Fl/Lt. Mellstrom was buried by British PoW’s as reported on 24 June 1945 by 1098208 Gunner Robert David Williams, 11th (HAC) Regiment, Royal Horse Artillery. He was then at Stalag IVG at Engelsdorf and the Chaplain had asked him to preside at the burial of a British PoW soldier killed by an air raid (a man named Gregory) plus an airman found by the Germans. Gunner Williams asked about the identity of the airman after the service, and this was duly provided some hours later. He passed this information to British officers after liberation. His description of the burial is striking:
"The burial took place in the evening of the 13th of April at the cemetery of a Luthren Evangelical Church (the only one in the place) at Engelsdorf. Engelsdorf is situated about ten kilometres to the east of Leipzig. The bearers and all the burial party were from Lager 29. The men were under the command of Lance Sergeant Frank Cole. They slow-marched from outside the mortuary to the grave. The coffins were draped with the Union Jack. They were lowered into the grave simultaneously by two different parties. After the service the men saluted. The Germans were unable to supply the usual firing party as the Americans were just outside Leipzig and the guns could be heard constantly. We ourselves were evacuated by the Germans at 03:00 hrs the following day."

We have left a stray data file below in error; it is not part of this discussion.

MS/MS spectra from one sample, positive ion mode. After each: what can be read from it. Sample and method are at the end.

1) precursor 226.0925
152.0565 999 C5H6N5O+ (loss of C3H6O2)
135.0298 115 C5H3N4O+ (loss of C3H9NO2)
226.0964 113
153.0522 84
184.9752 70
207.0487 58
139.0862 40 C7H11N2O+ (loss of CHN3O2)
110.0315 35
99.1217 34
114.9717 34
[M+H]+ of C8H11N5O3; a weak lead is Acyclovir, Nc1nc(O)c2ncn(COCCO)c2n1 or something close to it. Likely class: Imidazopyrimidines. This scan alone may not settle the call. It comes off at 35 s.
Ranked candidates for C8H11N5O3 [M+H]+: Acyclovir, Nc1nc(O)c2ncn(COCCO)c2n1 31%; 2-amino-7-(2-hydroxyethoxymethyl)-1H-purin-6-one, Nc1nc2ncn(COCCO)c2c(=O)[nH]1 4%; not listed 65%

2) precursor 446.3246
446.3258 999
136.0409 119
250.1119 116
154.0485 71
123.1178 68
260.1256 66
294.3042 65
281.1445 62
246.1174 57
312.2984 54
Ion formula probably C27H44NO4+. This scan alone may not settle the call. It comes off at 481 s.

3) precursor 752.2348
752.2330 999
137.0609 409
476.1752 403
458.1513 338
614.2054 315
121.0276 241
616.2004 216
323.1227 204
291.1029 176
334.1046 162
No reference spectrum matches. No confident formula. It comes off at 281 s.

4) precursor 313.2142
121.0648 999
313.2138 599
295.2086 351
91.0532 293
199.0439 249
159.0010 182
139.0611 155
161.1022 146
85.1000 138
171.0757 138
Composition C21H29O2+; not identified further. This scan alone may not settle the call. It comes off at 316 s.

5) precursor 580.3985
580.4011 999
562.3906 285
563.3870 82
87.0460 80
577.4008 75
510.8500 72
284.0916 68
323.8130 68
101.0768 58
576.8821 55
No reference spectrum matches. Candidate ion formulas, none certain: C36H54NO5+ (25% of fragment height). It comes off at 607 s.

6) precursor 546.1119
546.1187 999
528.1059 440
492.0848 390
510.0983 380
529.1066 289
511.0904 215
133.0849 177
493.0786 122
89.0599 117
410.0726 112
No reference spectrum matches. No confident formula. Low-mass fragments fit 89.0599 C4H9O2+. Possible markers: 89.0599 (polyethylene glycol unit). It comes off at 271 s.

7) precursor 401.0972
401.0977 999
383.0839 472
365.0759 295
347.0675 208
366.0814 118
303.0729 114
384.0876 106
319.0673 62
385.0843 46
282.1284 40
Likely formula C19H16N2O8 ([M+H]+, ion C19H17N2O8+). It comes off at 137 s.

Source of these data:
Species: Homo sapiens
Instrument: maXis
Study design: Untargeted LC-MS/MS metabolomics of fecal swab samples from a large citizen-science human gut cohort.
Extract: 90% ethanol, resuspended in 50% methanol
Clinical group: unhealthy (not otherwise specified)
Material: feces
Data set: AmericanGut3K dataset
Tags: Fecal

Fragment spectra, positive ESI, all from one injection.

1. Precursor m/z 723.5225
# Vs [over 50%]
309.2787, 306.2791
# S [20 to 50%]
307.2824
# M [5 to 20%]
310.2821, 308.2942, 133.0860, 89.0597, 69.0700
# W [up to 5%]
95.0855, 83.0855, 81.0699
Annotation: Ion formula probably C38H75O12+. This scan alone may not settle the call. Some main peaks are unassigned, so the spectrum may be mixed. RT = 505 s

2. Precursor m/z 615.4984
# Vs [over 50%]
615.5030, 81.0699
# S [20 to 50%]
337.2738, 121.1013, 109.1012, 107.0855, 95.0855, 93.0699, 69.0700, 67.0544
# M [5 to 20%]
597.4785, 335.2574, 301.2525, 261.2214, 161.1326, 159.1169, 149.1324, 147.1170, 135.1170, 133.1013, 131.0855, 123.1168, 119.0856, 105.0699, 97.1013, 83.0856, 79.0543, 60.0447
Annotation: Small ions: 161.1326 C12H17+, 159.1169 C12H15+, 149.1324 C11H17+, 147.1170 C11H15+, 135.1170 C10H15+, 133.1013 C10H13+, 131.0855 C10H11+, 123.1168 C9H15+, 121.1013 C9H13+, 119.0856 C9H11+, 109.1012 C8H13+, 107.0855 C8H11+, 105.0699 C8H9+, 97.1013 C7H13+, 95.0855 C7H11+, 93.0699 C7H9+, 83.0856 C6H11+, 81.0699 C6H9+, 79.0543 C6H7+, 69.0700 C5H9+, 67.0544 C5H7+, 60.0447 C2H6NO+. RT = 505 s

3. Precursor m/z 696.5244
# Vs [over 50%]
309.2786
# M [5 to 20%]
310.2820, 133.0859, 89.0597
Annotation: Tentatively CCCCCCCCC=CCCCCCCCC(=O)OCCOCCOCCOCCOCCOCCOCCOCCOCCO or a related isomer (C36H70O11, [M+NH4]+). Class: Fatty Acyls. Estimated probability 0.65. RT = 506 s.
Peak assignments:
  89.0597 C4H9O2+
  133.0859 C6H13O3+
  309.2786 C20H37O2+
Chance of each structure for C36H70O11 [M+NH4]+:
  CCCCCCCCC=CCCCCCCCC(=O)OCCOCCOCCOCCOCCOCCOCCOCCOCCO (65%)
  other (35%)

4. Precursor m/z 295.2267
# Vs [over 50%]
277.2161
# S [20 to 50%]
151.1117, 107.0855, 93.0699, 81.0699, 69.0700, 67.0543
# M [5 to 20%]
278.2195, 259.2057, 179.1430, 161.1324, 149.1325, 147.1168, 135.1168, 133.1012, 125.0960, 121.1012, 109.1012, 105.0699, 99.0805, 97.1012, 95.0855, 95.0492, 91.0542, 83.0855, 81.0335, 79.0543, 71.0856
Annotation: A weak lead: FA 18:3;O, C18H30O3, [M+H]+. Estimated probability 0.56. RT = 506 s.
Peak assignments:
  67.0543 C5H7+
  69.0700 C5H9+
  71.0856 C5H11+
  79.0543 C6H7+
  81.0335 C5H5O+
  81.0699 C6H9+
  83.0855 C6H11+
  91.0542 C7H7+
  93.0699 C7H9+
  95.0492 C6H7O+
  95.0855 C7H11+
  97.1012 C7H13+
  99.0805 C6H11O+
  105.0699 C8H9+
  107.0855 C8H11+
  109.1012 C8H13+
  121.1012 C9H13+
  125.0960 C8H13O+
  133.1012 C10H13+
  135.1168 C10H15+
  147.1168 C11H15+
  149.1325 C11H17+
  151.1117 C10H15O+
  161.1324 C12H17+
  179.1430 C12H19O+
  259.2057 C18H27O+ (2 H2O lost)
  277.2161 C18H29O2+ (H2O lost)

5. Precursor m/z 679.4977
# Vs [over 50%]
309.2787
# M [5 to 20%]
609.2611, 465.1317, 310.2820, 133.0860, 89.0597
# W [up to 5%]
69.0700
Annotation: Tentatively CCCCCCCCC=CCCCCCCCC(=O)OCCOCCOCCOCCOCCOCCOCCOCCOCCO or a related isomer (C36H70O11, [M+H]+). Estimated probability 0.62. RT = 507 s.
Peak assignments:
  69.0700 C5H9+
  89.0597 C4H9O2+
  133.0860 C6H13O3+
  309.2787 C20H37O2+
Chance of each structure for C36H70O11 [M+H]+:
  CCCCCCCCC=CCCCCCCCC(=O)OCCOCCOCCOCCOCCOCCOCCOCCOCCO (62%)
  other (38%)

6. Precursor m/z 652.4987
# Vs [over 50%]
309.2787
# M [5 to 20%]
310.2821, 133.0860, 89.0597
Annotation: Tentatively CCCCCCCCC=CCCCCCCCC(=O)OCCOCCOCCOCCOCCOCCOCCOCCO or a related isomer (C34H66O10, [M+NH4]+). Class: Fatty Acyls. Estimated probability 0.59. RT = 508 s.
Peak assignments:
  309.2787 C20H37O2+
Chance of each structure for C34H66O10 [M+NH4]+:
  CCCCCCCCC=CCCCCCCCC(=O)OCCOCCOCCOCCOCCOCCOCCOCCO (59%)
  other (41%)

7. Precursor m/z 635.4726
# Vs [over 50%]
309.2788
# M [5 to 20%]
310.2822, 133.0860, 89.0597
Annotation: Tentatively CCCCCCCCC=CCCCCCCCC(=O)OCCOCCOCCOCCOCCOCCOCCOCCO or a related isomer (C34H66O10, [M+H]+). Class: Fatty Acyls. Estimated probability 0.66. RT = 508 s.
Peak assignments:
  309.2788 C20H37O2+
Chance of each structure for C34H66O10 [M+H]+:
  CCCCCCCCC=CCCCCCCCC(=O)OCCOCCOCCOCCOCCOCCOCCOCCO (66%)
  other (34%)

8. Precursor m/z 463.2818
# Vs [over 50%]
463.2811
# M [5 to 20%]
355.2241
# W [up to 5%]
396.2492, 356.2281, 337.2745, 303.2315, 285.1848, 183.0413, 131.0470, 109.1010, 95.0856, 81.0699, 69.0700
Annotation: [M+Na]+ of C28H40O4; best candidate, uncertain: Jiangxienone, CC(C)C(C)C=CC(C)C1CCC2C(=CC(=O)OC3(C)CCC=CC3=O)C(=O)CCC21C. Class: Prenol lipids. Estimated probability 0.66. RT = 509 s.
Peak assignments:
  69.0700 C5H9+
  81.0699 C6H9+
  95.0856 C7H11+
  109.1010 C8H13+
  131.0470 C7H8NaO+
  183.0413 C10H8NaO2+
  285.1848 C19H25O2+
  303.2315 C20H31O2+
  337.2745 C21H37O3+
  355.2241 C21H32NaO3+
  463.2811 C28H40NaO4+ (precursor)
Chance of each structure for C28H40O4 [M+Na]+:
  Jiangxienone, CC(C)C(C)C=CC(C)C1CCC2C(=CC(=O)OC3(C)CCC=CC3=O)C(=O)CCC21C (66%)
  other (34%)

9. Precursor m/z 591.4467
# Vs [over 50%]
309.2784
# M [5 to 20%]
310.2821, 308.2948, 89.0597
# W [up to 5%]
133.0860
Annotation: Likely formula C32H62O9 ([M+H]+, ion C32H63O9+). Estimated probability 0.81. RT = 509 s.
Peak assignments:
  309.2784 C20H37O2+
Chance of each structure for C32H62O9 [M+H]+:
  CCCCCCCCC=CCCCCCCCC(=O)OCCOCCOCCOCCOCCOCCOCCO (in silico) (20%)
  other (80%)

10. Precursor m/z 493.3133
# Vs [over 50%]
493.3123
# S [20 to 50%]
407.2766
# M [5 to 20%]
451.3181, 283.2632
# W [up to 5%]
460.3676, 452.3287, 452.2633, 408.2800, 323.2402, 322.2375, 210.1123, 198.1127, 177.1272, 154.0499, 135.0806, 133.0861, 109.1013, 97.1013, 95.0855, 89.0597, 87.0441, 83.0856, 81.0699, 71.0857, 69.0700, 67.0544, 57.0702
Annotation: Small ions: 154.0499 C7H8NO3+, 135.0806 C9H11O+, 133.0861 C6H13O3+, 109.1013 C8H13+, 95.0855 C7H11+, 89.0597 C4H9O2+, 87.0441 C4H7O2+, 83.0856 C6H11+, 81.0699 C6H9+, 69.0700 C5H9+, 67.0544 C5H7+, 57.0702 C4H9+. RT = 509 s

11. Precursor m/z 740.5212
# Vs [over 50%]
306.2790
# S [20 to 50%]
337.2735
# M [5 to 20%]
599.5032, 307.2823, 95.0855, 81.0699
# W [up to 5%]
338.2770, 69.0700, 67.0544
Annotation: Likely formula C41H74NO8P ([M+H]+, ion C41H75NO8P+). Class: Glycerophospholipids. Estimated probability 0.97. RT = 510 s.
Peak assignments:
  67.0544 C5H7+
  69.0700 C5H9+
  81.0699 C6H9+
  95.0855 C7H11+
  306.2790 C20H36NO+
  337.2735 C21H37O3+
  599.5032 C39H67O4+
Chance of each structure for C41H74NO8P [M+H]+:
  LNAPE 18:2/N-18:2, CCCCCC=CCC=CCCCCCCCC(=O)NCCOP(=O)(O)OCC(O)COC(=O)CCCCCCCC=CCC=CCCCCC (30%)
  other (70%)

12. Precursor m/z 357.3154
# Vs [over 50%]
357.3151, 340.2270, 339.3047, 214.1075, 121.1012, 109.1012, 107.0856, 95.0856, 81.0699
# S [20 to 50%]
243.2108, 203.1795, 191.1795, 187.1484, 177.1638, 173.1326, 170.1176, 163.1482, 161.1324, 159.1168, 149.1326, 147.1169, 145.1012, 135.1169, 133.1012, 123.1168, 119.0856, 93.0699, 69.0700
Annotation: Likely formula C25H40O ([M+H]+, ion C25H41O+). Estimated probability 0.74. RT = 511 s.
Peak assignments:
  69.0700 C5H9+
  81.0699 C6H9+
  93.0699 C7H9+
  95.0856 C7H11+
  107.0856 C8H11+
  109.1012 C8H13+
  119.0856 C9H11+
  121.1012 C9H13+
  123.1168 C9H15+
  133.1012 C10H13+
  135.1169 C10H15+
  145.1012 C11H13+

The Mellstrom Memorial at the renamed "Mellstrom Lake" at Alberta, Canada. Dedicated to him on the 22nd September 2004
Originally buried at the Ingelsdorf Gemeinde Cemetery, but after hostilities ceased was exhumed and reburied at the Berlin War Cemetery.
Fl/Lt. Melborn Leslie Mellstrom DFC. Berlin 1939-45 War Cemetery Grave. 5.F.37. Son of Andrew and Inga Glen Mellstrom, husband of Irma Janet Mellstrom, of Calgary, Alberta, Canada. ( F/O was posthumously promoted to Fl/Lt.)
With thanks to Hugh Halliday of the RAF Commands Forum, P/O. Peter Young, one of the navigators on this operation who contacted Aircrew Remembered in June 2016, Airman's Memorial Cairns Committee, Royal Canadian Legion, McGrane Branch No 28, Lac La Biche, Alberta and also to Geographical Names Board of Canada), Uwe Jenrich for grave photograph, Les Allison and Harry Hayward - "They Shall Grow Not Old”. Also with many thanks to David Lyons and his site www.ww2rafcollection.co.uk for the update to P/O. Ryan and his award of the DFC.